Growing up in East London, I had two main interests – books and exploring. Books was my first love – Jane Austen, Oscar Wilde and F. Scott Fitzgerald transported me to glamorous worlds far removed from my own. When I wasn’t reading, I would spend hours pounding the pavements, discovering London for myself. I was awed by the architecture and history: the majestic thoroughfares, elegant Georgian squares, quaint pubs and hidden alleyways. My pocket money went a long way with free entry to so many wonderful places, such as the National Gallery, British Museum and the V&A.
It was never my plan to become an author. I left school at eighteen and worked in a bank for many years. But my early infatuation with books and history stayed with me. I started writing by chance, in 1999, when working for an internet company. I provided content for their website, writing about London, its history, architecture and places to visit. My articles were reproduced by the Evening Standard, British Airways and Transport for London. When the job finished, I continued to research and write for pleasure. I rummaged around in archives, attended regular creative writing classes, plus a residential writers course at the Arvon Foundation.
In 2010, I fulfilled a lifelong ambition by obtaining a Master’s in History (with distinction) at Queen Mary University of London. This helped to hone my research skills and taught me how to make the most of my primary source material. I like to work with private letters and diaries because they are a rich source of information. They seem to capture the heart of a person, revealing private thoughts and feelings. My research is not restricted to any particular era. I’ve worked on writings by a fifteenth century Carmelite Nun, an eighteenth century socialite, a Suffragette imprisoned at Holloway, and Margaret Thatcher.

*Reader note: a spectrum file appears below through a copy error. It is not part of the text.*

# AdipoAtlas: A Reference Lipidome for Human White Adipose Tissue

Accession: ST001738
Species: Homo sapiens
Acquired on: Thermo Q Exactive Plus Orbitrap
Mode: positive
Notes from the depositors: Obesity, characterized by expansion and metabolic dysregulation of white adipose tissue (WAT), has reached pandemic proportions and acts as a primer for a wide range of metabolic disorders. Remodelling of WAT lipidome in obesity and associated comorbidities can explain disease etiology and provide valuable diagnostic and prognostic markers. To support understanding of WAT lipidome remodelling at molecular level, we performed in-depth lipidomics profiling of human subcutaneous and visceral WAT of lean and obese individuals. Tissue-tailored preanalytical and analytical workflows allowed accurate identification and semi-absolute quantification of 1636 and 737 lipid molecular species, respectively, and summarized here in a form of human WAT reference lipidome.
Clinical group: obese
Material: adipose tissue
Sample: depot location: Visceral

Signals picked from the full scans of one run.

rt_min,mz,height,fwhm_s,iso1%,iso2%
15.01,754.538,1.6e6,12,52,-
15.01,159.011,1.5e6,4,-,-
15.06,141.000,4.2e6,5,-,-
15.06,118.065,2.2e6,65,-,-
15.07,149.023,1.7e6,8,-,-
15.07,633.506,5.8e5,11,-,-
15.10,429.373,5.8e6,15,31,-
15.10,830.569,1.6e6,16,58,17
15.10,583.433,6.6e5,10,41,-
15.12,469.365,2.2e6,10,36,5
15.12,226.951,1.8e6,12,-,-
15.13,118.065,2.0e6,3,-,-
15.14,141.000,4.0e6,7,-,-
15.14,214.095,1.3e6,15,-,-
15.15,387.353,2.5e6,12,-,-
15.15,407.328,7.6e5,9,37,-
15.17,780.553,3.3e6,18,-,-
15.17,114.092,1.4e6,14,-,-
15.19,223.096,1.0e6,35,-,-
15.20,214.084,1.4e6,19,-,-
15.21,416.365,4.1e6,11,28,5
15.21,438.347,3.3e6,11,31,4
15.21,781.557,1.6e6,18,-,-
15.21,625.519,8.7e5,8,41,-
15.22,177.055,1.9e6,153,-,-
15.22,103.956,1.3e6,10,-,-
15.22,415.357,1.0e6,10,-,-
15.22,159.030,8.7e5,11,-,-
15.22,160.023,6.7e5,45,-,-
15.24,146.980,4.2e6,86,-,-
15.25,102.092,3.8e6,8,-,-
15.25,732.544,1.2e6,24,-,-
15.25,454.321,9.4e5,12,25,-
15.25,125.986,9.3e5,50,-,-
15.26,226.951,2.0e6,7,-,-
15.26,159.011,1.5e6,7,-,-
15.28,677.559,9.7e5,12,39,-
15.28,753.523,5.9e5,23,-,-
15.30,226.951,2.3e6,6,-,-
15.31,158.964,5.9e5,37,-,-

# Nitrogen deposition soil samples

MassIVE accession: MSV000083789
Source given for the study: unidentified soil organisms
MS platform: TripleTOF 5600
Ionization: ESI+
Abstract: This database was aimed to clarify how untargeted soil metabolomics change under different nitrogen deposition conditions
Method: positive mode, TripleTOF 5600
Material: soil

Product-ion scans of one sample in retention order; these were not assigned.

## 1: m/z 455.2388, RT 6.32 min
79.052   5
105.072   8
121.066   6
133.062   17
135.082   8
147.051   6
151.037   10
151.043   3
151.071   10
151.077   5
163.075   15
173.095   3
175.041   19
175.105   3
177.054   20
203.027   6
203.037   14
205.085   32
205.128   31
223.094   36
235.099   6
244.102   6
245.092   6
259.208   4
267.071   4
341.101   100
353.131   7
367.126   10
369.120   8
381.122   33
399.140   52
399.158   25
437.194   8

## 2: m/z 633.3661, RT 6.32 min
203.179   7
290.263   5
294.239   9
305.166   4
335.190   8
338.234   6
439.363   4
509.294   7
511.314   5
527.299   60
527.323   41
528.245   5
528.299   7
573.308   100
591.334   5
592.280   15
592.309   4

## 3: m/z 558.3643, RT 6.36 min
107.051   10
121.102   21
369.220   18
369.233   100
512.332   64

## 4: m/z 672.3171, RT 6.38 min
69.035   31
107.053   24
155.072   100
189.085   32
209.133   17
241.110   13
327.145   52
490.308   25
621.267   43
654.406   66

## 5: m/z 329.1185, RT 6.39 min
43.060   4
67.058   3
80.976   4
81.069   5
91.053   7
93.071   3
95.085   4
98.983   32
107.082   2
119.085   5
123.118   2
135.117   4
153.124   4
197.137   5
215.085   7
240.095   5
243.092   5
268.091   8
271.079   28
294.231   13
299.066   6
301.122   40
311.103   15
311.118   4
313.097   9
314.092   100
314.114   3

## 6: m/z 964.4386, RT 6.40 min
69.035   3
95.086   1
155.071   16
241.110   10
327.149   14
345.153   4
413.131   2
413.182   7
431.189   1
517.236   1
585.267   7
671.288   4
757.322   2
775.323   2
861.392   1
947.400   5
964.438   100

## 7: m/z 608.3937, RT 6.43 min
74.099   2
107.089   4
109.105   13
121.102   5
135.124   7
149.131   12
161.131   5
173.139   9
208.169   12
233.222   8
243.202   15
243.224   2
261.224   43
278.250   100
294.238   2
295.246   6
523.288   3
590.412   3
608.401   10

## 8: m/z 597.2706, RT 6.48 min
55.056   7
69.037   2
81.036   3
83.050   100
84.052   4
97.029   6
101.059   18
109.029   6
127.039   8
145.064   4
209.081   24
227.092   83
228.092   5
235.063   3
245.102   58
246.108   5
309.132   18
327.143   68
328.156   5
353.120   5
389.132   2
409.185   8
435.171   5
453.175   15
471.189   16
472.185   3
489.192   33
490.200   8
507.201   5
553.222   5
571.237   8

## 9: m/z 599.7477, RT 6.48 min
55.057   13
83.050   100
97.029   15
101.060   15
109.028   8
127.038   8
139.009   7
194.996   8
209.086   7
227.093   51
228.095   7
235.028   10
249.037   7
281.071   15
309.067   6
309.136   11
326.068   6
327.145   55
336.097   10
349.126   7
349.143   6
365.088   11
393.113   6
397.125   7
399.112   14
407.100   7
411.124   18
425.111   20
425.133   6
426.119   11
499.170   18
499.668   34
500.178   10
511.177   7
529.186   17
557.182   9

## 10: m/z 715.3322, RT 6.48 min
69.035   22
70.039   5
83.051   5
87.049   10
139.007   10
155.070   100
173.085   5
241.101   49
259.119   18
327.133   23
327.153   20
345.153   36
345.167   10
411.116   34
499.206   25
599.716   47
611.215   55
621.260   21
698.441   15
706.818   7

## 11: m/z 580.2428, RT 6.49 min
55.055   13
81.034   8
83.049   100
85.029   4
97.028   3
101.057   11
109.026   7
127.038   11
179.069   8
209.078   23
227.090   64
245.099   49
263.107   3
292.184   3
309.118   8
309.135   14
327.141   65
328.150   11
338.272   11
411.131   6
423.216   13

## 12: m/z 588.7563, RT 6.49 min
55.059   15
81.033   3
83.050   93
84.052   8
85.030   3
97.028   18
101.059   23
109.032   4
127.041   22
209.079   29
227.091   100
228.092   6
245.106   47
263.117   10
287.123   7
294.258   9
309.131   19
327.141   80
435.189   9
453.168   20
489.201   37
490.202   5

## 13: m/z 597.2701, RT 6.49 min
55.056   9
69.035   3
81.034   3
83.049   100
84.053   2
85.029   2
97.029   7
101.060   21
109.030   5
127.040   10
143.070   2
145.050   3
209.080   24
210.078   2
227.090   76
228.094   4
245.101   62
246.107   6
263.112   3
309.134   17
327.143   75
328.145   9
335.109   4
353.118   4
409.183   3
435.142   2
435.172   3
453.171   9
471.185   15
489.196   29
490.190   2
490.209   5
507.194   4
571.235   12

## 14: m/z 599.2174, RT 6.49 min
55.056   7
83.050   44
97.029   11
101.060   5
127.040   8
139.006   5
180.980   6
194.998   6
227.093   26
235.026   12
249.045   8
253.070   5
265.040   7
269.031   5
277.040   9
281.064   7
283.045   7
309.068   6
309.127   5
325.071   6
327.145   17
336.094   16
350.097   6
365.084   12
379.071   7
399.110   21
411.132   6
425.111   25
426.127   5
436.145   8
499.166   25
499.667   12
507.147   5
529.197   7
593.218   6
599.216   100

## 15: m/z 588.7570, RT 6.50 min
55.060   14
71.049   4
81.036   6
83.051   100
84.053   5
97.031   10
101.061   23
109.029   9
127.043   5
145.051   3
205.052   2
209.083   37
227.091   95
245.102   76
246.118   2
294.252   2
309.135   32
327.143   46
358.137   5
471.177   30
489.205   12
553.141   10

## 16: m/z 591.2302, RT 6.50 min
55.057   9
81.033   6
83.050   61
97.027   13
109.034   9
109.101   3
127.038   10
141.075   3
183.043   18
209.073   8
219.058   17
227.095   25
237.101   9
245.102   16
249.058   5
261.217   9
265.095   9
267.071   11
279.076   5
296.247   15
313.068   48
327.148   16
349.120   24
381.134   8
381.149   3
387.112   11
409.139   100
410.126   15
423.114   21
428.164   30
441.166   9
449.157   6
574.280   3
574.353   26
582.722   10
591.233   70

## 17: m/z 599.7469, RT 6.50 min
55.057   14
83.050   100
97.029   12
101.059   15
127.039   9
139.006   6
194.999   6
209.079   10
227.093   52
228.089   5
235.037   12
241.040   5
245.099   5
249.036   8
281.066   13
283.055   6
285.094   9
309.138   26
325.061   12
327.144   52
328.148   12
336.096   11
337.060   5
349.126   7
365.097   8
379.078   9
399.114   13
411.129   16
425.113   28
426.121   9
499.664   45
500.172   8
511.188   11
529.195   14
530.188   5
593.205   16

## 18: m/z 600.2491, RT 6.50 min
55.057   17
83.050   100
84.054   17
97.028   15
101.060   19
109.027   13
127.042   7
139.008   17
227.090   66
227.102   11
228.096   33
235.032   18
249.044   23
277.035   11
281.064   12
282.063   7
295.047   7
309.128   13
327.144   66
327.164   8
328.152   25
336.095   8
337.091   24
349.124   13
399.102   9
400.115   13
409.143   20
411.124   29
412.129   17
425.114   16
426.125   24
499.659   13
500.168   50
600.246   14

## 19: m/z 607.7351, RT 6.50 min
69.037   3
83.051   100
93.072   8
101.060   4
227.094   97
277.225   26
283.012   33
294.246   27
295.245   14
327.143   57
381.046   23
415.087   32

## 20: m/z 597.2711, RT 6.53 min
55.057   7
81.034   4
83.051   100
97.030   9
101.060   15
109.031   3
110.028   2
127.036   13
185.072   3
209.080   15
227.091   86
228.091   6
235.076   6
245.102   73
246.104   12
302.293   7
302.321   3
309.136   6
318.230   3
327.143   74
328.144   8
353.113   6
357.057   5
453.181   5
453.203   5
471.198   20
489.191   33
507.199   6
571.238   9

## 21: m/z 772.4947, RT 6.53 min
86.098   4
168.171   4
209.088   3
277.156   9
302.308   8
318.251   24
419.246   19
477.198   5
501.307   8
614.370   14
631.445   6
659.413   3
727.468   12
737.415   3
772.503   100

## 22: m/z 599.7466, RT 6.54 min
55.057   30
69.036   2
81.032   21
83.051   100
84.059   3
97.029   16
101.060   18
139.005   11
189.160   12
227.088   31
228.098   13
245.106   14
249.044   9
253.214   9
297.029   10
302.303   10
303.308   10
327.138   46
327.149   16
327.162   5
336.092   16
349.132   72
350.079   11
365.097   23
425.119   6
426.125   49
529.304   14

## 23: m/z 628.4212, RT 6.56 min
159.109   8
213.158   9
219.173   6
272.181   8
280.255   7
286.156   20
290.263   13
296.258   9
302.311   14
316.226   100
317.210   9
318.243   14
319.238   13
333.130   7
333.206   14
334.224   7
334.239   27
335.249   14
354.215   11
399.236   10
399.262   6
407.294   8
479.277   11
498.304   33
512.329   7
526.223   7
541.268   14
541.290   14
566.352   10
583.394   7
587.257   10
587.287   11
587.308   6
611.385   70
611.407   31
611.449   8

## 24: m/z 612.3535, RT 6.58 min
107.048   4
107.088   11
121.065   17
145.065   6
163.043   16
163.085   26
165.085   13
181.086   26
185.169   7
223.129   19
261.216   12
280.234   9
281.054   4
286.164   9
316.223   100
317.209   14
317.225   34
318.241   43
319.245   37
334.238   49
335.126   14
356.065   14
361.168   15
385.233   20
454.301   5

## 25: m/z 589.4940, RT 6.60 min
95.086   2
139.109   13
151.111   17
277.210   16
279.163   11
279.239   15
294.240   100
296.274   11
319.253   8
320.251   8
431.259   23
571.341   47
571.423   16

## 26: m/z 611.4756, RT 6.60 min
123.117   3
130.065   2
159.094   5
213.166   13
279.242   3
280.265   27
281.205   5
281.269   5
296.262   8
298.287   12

Over the course of my research I have encountered many fascinating tales, but the one that kept resonating was the story of Catherine Tylney Long, heiress of Wanstead House. Her private letters and diaries were intriguing, but even more compelling was the transcript of a highly explosive court case. Affidavits from this scandalous trial greatly enrich my first book – THE ANGEL AND THE CAD: Love, Loss & Scandal in Regency England.
I am currently working on my second book, which is set in the nineteenth century, and flits between London, USA and Russia. It feels very intimate getting to know my heroine, reading through her private letters and diaries, uncovering her long hidden secrets. She led a remarkable life and I’m looking forward to telling her story.
Read Geraldine’s interview in BBC History Magazine
Read Geraldine’s interview with Macmillan
Author picture © Geoff Wilkinson